A lot or a little?
The parents' guide to what's in this TV show.
What parents need to know
Parents need to know that there are some iffy messages here about sexism, thanks to the show's overly sunny and nostalgic tone. Female characters are portrayed as independent but must meet strict physical beauty standards (including regular weigh-ins); they also endure other sexist treatment from male (and a few female) colleagues that just wouldn't fly (pun intended) today. Social drinking is somewhat glamorized, too, and there's some light sexual content (mostly kissing) along with low-level language ("damn," "hell," etc.). The espionage subplot results in some tension and peril.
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What's the story?
Set in the early 1960s, PAN AM chronicles the glamorous lives of stewardesses and pilots of "the jet age," a time when air travel was luxurious and exclusive. The Pan Am crew includes Maggie (Christina Ricci), a rule-skirting beatnik who loves seeing the world; Laura (Margot Robbie), a blonde beauty who's running away from others' expectations; and Laura's older sister, Kate (Kelli Garner), who pulls double duty as an international agent for the CIA.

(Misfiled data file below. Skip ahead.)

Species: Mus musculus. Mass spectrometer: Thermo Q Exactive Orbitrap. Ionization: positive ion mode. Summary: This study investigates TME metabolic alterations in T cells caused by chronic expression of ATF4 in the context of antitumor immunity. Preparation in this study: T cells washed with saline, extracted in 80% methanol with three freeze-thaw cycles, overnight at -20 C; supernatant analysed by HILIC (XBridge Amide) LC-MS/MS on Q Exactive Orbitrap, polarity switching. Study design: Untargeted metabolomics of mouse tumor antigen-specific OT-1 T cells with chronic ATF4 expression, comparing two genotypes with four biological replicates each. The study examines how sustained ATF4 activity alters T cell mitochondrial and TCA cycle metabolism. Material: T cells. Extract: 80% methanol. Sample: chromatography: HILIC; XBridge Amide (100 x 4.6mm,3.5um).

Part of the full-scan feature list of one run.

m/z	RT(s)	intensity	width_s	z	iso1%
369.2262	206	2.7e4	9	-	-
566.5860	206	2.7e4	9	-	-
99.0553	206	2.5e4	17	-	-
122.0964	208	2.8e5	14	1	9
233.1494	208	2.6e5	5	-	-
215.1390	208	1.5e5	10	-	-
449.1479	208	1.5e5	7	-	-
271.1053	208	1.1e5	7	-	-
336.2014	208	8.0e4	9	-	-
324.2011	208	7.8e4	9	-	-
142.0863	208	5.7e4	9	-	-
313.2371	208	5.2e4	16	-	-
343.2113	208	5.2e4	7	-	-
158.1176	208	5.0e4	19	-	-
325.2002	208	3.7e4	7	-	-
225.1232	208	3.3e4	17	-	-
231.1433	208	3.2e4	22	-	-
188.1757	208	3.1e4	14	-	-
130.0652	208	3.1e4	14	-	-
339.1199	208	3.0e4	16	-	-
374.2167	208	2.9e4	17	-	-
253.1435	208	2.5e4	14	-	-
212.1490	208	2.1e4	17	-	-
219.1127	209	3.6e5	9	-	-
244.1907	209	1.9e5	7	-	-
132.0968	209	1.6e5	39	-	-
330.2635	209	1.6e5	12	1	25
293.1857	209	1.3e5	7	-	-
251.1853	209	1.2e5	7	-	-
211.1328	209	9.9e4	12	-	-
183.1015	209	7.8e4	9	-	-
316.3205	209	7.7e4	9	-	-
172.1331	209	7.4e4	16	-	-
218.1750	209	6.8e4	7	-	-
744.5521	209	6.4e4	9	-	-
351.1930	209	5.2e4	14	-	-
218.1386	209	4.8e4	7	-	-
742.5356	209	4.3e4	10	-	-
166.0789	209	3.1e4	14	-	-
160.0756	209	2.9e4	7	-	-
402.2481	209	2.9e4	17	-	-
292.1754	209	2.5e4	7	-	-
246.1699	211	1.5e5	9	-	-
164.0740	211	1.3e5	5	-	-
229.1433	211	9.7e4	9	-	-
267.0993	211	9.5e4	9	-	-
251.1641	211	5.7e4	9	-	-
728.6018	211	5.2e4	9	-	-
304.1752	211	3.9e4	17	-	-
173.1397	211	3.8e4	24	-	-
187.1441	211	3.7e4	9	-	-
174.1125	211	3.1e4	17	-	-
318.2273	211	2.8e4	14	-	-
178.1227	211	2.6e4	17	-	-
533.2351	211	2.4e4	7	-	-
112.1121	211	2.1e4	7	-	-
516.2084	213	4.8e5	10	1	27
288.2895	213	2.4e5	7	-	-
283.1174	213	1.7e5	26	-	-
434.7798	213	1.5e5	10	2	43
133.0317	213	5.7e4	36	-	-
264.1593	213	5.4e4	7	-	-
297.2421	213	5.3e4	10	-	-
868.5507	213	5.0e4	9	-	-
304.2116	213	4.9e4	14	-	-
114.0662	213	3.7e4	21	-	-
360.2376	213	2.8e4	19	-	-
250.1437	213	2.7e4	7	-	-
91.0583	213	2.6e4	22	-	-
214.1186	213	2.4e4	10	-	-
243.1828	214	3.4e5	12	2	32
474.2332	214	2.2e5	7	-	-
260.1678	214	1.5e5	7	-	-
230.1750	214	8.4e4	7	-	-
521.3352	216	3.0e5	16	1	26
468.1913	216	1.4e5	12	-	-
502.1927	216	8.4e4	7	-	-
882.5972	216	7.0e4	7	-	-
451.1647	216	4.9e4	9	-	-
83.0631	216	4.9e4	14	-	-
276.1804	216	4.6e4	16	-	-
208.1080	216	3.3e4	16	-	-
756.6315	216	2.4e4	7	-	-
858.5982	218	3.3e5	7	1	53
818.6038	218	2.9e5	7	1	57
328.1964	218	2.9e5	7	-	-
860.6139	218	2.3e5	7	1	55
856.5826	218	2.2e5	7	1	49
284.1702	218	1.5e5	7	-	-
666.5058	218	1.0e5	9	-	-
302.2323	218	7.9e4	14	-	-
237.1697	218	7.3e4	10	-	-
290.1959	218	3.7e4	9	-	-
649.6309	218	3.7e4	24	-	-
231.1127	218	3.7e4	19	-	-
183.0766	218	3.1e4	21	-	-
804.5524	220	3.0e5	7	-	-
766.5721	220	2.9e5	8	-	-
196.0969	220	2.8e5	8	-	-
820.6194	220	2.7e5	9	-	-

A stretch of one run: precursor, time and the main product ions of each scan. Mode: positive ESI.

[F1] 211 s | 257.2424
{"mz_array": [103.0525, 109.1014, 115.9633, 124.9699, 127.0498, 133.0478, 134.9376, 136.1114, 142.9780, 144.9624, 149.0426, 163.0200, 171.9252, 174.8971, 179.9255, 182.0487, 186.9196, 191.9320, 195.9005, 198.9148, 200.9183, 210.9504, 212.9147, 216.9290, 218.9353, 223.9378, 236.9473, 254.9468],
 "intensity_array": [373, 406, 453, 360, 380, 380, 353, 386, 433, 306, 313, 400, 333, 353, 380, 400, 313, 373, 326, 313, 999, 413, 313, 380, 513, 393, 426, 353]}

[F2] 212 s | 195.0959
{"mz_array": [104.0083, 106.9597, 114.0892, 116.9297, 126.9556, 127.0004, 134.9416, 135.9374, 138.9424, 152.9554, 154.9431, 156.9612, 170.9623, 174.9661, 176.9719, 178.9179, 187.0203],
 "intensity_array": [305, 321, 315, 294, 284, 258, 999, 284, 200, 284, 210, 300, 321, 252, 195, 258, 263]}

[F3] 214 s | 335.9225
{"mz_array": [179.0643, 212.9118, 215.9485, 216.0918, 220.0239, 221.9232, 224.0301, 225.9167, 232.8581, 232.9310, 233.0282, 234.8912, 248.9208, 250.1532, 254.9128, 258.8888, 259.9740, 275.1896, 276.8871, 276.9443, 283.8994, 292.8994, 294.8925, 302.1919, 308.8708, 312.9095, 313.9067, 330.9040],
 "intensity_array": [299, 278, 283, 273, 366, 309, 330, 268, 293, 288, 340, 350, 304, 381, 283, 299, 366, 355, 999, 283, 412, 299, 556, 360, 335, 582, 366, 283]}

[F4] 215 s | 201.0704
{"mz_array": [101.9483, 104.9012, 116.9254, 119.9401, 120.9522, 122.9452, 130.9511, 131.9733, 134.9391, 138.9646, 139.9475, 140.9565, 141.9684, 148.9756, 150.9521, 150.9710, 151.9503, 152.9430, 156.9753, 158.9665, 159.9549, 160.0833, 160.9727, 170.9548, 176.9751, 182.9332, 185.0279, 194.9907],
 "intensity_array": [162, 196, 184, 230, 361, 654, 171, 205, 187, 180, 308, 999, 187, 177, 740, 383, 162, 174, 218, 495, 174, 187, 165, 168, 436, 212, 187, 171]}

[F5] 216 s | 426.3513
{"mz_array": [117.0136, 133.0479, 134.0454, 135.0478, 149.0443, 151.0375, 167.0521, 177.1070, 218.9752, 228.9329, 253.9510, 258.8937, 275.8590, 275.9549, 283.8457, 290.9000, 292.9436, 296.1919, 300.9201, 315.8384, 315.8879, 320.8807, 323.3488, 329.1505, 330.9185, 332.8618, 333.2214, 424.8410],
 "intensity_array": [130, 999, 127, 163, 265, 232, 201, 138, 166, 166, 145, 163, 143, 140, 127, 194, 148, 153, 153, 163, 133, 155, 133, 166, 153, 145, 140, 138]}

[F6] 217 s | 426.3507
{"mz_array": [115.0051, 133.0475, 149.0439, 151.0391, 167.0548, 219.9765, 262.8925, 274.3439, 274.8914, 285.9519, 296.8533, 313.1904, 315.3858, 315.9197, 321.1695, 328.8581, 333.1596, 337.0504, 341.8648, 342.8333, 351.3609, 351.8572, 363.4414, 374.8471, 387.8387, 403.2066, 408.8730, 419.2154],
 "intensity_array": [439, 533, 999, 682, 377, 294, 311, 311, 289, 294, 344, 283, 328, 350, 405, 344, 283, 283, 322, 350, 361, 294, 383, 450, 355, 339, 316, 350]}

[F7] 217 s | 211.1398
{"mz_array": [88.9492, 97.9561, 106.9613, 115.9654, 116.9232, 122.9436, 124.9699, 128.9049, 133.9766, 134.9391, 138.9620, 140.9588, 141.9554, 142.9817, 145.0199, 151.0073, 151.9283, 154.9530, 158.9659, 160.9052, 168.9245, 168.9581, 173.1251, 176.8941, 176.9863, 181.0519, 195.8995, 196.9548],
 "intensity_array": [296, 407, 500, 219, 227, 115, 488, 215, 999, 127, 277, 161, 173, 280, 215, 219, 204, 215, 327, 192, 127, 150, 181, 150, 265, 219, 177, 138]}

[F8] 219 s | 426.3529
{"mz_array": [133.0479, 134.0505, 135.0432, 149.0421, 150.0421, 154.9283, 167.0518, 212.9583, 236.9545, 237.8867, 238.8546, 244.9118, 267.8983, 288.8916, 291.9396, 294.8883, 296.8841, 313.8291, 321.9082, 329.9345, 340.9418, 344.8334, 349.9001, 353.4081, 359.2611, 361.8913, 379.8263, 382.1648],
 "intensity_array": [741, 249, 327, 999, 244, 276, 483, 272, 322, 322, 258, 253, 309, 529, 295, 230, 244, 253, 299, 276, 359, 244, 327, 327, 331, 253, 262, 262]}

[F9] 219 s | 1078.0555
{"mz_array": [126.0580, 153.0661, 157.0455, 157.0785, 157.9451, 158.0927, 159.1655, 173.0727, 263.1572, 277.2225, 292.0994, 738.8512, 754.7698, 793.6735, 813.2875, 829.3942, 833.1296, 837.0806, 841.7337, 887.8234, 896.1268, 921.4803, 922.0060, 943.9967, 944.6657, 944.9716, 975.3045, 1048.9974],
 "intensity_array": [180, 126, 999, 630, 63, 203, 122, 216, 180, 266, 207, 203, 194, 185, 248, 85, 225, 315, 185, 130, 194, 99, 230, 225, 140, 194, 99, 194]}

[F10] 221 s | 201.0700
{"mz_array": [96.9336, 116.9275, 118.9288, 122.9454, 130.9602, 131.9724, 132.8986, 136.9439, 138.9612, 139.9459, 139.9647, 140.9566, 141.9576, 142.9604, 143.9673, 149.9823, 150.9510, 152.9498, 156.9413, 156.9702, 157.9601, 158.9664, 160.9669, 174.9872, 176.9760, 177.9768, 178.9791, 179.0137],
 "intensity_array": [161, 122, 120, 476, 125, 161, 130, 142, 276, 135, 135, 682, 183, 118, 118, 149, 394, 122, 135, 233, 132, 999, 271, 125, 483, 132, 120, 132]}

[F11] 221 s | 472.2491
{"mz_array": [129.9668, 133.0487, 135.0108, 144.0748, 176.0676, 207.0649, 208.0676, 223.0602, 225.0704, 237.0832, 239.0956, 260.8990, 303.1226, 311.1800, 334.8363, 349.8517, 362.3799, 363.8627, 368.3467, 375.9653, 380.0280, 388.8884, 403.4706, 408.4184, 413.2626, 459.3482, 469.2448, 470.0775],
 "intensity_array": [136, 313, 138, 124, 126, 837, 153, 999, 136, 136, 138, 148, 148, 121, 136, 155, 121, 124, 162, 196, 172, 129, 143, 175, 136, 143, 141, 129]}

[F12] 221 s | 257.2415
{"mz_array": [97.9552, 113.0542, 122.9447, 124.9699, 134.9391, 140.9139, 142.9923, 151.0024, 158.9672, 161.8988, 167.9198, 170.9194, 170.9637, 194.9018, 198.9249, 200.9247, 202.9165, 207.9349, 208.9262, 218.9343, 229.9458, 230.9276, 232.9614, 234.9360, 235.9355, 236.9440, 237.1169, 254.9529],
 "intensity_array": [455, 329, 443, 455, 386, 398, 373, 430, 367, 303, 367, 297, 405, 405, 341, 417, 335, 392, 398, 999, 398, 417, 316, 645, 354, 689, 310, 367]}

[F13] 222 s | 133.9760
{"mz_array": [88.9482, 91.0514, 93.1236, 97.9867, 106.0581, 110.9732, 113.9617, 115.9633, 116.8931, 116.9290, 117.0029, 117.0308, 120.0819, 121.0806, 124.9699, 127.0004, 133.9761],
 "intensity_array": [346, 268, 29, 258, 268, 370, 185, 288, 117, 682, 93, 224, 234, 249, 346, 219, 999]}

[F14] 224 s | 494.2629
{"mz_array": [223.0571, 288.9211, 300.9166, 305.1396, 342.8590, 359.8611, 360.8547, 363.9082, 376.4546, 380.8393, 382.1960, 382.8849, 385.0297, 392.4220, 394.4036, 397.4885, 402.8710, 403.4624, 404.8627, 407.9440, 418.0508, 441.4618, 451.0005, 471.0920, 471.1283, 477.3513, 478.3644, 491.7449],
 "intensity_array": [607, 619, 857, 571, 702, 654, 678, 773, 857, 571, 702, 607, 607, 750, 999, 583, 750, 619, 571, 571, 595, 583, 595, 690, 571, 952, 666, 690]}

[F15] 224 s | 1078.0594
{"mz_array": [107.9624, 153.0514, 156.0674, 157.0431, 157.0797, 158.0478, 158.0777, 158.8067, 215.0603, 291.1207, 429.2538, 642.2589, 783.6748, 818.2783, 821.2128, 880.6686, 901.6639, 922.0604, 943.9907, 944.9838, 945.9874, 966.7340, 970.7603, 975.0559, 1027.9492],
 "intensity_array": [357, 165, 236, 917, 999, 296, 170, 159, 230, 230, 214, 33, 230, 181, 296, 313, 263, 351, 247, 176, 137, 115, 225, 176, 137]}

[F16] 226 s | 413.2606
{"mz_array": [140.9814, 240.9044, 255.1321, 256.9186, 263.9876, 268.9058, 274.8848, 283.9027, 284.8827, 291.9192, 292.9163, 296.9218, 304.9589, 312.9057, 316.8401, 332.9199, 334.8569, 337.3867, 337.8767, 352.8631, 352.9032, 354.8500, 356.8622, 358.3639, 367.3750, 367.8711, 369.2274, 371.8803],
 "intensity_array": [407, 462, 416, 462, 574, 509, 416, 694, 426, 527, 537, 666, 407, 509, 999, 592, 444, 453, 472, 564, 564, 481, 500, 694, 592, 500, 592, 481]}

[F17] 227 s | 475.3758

Is it any good?
For a while, Mad Men was the only TV show capitalizing on the look and feel of the 1960s, and it did so with sleek sophistication and a devilish wink. But in light of its success (and multiple Emmy Awards), other lookalikes began to emerge, including The Playboy Club and Pan Am. The only thing the three series really have in common, however, is their time period. Because the truth is, each show's attitude and approach is entirely different.
With a sweeping soundtrack and dreamy shots of sun-streaked skies, Pan Am takes the clear position that the 1960s was a golden era -- a time when air travel was still stylish and glamorous, before passengers were cranky and cramped. It was also a time when women were still expected to look and act a certain way, and these characters are all too happy to conform -- in a near-Stepford Wives fashion -- in exchange for the freedom of seeing the world. But instead of acknowledging and exploring that intriguing slice of women's social history, the series simply glosses over it with broad, sappy strokes.
Talk to your kids about ...
Families can talk about sexism and the way that women are portrayed on the show. What role does gender play in these characters' lives? Who generally seems to be in charge, and who's generally taking care of others -- or taking orders? How have society's views about women's roles changed since the 1960s?
Would you consider the show's female characters to be "empowered," in spite of the era's blatant sexism? How were these women more independent than other women of the same period? How are they less independent than working women today?
In terms of consumerism, how does this show help promote a brand that no longer flies? Does Pan Am stand to gain -- or lose -- from the show's success?